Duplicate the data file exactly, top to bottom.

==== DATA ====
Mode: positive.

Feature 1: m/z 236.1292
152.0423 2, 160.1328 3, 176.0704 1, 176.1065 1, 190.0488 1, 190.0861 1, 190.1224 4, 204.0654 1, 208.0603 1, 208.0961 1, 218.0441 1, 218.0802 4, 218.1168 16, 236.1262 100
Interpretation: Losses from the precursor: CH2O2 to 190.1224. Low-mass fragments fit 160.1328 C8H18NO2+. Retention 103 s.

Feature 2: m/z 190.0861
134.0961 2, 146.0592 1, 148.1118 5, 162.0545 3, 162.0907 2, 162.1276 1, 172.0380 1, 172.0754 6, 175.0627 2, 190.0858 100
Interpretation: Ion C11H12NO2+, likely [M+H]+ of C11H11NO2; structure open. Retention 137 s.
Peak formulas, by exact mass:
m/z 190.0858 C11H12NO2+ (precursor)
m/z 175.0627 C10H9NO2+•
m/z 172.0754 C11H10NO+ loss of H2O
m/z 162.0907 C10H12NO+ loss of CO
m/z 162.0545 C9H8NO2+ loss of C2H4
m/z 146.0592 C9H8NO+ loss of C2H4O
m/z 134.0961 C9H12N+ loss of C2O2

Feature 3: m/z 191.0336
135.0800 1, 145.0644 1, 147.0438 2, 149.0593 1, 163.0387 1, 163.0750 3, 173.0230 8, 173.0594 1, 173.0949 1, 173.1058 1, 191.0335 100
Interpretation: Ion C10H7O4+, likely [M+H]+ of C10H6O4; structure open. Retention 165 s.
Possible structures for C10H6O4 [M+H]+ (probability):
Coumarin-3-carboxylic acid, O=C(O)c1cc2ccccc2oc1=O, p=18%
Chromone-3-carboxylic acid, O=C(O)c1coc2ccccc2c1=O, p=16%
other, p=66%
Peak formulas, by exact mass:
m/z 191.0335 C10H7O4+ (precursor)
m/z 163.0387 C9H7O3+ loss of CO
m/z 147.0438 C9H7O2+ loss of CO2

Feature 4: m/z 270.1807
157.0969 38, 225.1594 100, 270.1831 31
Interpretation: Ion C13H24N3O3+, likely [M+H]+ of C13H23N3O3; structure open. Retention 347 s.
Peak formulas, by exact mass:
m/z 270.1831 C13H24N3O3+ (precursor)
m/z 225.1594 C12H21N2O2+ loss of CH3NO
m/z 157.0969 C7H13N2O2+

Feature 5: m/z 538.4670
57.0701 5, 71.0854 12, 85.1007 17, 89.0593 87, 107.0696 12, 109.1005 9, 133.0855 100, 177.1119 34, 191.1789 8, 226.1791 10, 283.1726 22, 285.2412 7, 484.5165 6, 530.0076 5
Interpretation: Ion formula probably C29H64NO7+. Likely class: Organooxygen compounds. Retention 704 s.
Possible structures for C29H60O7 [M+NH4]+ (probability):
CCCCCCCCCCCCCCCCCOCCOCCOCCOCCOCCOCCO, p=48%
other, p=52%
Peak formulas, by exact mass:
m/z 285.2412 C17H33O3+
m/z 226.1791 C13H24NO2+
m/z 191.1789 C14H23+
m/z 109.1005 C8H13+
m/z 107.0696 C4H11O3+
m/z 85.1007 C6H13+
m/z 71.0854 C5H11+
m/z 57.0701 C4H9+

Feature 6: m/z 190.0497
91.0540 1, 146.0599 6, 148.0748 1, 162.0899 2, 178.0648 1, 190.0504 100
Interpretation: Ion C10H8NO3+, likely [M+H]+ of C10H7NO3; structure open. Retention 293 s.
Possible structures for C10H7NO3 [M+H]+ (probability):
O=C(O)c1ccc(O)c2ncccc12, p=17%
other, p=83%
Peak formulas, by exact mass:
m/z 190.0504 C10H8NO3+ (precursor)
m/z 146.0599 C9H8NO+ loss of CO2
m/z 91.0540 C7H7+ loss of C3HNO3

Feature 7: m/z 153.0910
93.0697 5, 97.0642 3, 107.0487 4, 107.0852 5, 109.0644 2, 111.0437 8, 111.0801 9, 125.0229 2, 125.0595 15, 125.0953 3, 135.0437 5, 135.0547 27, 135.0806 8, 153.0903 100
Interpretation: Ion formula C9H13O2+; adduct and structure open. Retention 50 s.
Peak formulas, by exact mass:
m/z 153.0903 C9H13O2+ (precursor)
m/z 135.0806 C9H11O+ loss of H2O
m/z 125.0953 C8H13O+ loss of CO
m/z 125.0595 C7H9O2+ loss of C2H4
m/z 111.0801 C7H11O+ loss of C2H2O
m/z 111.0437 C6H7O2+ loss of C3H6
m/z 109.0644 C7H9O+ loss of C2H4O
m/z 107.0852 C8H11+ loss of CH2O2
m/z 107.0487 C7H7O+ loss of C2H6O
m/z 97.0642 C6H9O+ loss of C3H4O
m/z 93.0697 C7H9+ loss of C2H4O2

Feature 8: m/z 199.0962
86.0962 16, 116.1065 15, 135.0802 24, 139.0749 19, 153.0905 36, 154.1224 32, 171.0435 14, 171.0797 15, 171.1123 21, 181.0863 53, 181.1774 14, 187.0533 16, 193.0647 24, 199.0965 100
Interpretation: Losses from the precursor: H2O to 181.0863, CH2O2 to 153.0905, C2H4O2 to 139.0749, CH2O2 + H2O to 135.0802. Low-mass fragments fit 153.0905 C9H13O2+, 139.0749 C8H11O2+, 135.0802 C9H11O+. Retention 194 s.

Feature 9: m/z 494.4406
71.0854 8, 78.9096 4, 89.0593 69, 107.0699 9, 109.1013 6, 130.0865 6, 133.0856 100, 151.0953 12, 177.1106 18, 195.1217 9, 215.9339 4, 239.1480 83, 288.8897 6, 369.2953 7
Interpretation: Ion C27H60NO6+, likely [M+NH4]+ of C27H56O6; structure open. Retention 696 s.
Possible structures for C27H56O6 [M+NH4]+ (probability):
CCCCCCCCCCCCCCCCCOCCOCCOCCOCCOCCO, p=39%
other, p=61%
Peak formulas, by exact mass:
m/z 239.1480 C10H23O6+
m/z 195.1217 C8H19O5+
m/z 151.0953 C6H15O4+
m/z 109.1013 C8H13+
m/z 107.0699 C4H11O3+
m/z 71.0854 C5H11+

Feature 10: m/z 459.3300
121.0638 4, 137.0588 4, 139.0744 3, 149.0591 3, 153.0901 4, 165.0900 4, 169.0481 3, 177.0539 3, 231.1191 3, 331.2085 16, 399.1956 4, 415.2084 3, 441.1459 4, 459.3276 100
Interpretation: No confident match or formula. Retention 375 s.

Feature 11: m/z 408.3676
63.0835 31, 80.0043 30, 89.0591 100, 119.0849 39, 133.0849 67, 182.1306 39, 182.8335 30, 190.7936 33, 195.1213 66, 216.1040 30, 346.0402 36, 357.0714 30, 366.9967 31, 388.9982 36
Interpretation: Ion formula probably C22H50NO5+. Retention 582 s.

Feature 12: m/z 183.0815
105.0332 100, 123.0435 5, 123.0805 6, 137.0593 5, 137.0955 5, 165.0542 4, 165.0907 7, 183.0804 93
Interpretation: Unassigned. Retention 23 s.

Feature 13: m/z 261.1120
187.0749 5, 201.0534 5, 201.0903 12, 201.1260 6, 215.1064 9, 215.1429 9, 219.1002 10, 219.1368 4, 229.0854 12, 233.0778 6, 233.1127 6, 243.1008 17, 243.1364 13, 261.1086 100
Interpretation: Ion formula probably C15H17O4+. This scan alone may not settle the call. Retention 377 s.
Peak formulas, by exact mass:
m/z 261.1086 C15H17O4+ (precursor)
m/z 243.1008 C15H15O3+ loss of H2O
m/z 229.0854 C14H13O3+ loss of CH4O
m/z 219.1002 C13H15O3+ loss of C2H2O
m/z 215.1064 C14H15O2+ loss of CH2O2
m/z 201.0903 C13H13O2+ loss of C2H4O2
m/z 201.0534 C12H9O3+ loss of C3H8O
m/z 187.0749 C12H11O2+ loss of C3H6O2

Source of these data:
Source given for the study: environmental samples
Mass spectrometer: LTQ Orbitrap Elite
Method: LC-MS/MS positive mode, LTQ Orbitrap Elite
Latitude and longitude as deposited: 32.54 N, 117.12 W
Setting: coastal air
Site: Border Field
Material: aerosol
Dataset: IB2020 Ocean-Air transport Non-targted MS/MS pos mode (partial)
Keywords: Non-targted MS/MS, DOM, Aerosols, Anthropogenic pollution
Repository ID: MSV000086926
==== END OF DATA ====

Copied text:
Mode: positive.

Feature 1: m/z 236.1292
152.0423 2, 160.1328 3, 176.0704 1, 176.1065 1, 190.0488 1, 190.0861 1, 190.1224 4, 204.0654 1, 208.0603 1, 208.0961 1, 218.0441 1, 218.0802 4, 218.1168 16, 236.1262 100
Interpretation: Losses from the precursor: CH2O2 to 190.1224. Low-mass fragments fit 160.1328 C8H18NO2+. Retention 103 s.

Feature 2: m/z 190.0861
134.0961 2, 146.0592 1, 148.1118 5, 162.0545 3, 162.0907 2, 162.1276 1, 172.0380 1, 172.0754 6, 175.0627 2, 190.0858 100
Interpretation: Ion C11H12NO2+, likely [M+H]+ of C11H11NO2; structure open. Retention 137 s.
Peak formulas, by exact mass:
m/z 190.0858 C11H12NO2+ (precursor)
m/z 175.0627 C10H9NO2+•
m/z 172.0754 C11H10NO+ loss of H2O
m/z 162.0907 C10H12NO+ loss of CO
m/z 162.0545 C9H8NO2+ loss of C2H4
m/z 146.0592 C9H8NO+ loss of C2H4O
m/z 134.0961 C9H12N+ loss of C2O2

Feature 3: m/z 191.0336
135.0800 1, 145.0644 1, 147.0438 2, 149.0593 1, 163.0387 1, 163.0750 3, 173.0230 8, 173.0594 1, 173.0949 1, 173.1058 1, 191.0335 100
Interpretation: Ion C10H7O4+, likely [M+H]+ of C10H6O4; structure open. Retention 165 s.
Possible structures for C10H6O4 [M+H]+ (probability):
Coumarin-3-carboxylic acid, O=C(O)c1cc2ccccc2oc1=O, p=18%
Chromone-3-carboxylic acid, O=C(O)c1coc2ccccc2c1=O, p=16%
other, p=66%
Peak formulas, by exact mass:
m/z 191.0335 C10H7O4+ (precursor)
m/z 163.0387 C9H7O3+ loss of CO
m/z 147.0438 C9H7O2+ loss of CO2

Feature 4: m/z 270.1807
157.0969 38, 225.1594 100, 270.1831 31
Interpretation: Ion C13H24N3O3+, likely [M+H]+ of C13H23N3O3; structure open. Retention 347 s.
Peak formulas, by exact mass:
m/z 270.1831 C13H24N3O3+ (precursor)
m/z 225.1594 C12H21N2O2+ loss of CH3NO
m/z 157.0969 C7H13N2O2+

Feature 5: m/z 538.4670
57.0701 5, 71.0854 12, 85.1007 17, 89.0593 87, 107.0696 12, 109.1005 9, 133.0855 100, 177.1119 34, 191.1789 8, 226.1791 10, 283.1726 22, 285.2412 7, 484.5165 6, 530.0076 5
Interpretation: Ion formula probably C29H64NO7+. Likely class: Organooxygen compounds. Retention 704 s.
Possible structures for C29H60O7 [M+NH4]+ (probability):
CCCCCCCCCCCCCCCCCOCCOCCOCCOCCOCCOCCO, p=48%
other, p=52%
Peak formulas, by exact mass:
m/z 285.2412 C17H33O3+
m/z 226.1791 C13H24NO2+
m/z 191.1789 C14H23+
m/z 109.1005 C8H13+
m/z 107.0696 C4H11O3+
m/z 85.1007 C6H13+
m/z 71.0854 C5H11+
m/z 57.0701 C4H9+

Feature 6: m/z 190.0497
91.0540 1, 146.0599 6, 148.0748 1, 162.0899 2, 178.0648 1, 190.0504 100
Interpretation: Ion C10H8NO3+, likely [M+H]+ of C10H7NO3; structure open. Retention 293 s.
Possible structures for C10H7NO3 [M+H]+ (probability):
O=C(O)c1ccc(O)c2ncccc12, p=17%
other, p=83%
Peak formulas, by exact mass:
m/z 190.0504 C10H8NO3+ (precursor)
m/z 146.0599 C9H8NO+ loss of CO2
m/z 91.0540 C7H7+ loss of C3HNO3

Feature 7: m/z 153.0910
93.0697 5, 97.0642 3, 107.0487 4, 107.0852 5, 109.0644 2, 111.0437 8, 111.0801 9, 125.0229 2, 125.0595 15, 125.0953 3, 135.0437 5, 135.0547 27, 135.0806 8, 153.0903 100
Interpretation: Ion formula C9H13O2+; adduct and structure open. Retention 50 s.
Peak formulas, by exact mass:
m/z 153.0903 C9H13O2+ (precursor)
m/z 135.0806 C9H11O+ loss of H2O
m/z 125.0953 C8H13O+ loss of CO
m/z 125.0595 C7H9O2+ loss of C2H4
m/z 111.0801 C7H11O+ loss of C2H2O
m/z 111.0437 C6H7O2+ loss of C3H6
m/z 109.0644 C7H9O+ loss of C2H4O
m/z 107.0852 C8H11+ loss of CH2O2
m/z 107.0487 C7H7O+ loss of C2H6O
m/z 97.0642 C6H9O+ loss of C3H4O
m/z 93.0697 C7H9+ loss of C2H4O2

Feature 8: m/z 199.0962
86.0962 16, 116.1065 15, 135.0802 24, 139.0749 19, 153.0905 36, 154.1224 32, 171.0435 14, 171.0797 15, 171.1123 21, 181.0863 53, 181.1774 14, 187.0533 16, 193.0647 24, 199.0965 100
Interpretation: Losses from the precursor: H2O to 181.0863, CH2O2 to 153.0905, C2H4O2 to 139.0749, CH2O2 + H2O to 135.0802. Low-mass fragments fit 153.0905 C9H13O2+, 139.0749 C8H11O2+, 135.0802 C9H11O+. Retention 194 s.

Feature 9: m/z 494.4406
71.0854 8, 78.9096 4, 89.0593 69, 107.0699 9, 109.1013 6, 130.0865 6, 133.0856 100, 151.0953 12, 177.1106 18, 195.1217 9, 215.9339 4, 239.1480 83, 288.8897 6, 369.2953 7
Interpretation: Ion C27H60NO6+, likely [M+NH4]+ of C27H56O6; structure open. Retention 696 s.
Possible structures for C27H56O6 [M+NH4]+ (probability):
CCCCCCCCCCCCCCCCCOCCOCCOCCOCCOCCO, p=39%
other, p=61%
Peak formulas, by exact mass:
m/z 239.1480 C10H23O6+
m/z 195.1217 C8H19O5+
m/z 151.0953 C6H15O4+
m/z 109.1013 C8H13+
m/z 107.0699 C4H11O3+
m/z 71.0854 C5H11+

Feature 10: m/z 459.3300
121.0638 4, 137.0588 4, 139.0744 3, 149.0591 3, 153.0901 4, 165.0900 4, 169.0481 3, 177.0539 3, 231.1191 3, 331.2085 16, 399.1956 4, 415.2084 3, 441.1459 4, 459.3276 100
Interpretation: No confident match or formula. Retention 375 s.

Feature 11: m/z 408.3676
63.0835 31, 80.0043 30, 89.0591 100, 119.0849 39, 133.0849 67, 182.1306 39, 182.8335 30, 190.7936 33, 195.1213 66, 216.1040 30, 346.0402 36, 357.0714 30, 366.9967 31, 388.9982 36
Interpretation: Ion formula probably C22H50NO5+. Retention 582 s.

Feature 12: m/z 183.0815
105.0332 100, 123.0435 5, 123.0805 6, 137.0593 5, 137.0955 5, 165.0542 4, 165.0907 7, 183.0804 93
Interpretation: Unassigned. Retention 23 s.

Feature 13: m/z 261.1120
187.0749 5, 201.0534 5, 201.0903 12, 201.1260 6, 215.1064 9, 215.1429 9, 219.1002 10, 219.1368 4, 229.0854 12, 233.0778 6, 233.1127 6, 243.1008 17, 243.1364 13, 261.1086 100
Interpretation: Ion formula probably C15H17O4+. This scan alone may not settle the call. Retention 377 s.
Peak formulas, by exact mass:
m/z 261.1086 C15H17O4+ (precursor)
m/z 243.1008 C15H15O3+ loss of H2O
m/z 229.0854 C14H13O3+ loss of CH4O
m/z 219.1002 C13H15O3+ loss of C2H2O
m/z 215.1064 C14H15O2+ loss of CH2O2
m/z 201.0903 C13H13O2+ loss of C2H4O2
m/z 201.0534 C12H9O3+ loss of C3H8O
m/z 187.0749 C12H11O2+ loss of C3H6O2

Source of these data:
Source given for the study: environmental samples
Mass spectrometer: LTQ Orbitrap Elite
Method: LC-MS/MS positive mode, LTQ Orbitrap Elite
Latitude and longitude as deposited: 32.54 N, 117.12 W
Setting: coastal air
Site: Border Field
Material: aerosol
Dataset: IB2020 Ocean-Air transport Non-targted MS/MS pos mode (partial)
Keywords: Non-targted MS/MS, DOM, Aerosols, Anthropogenic pollution
Repository ID: MSV000086926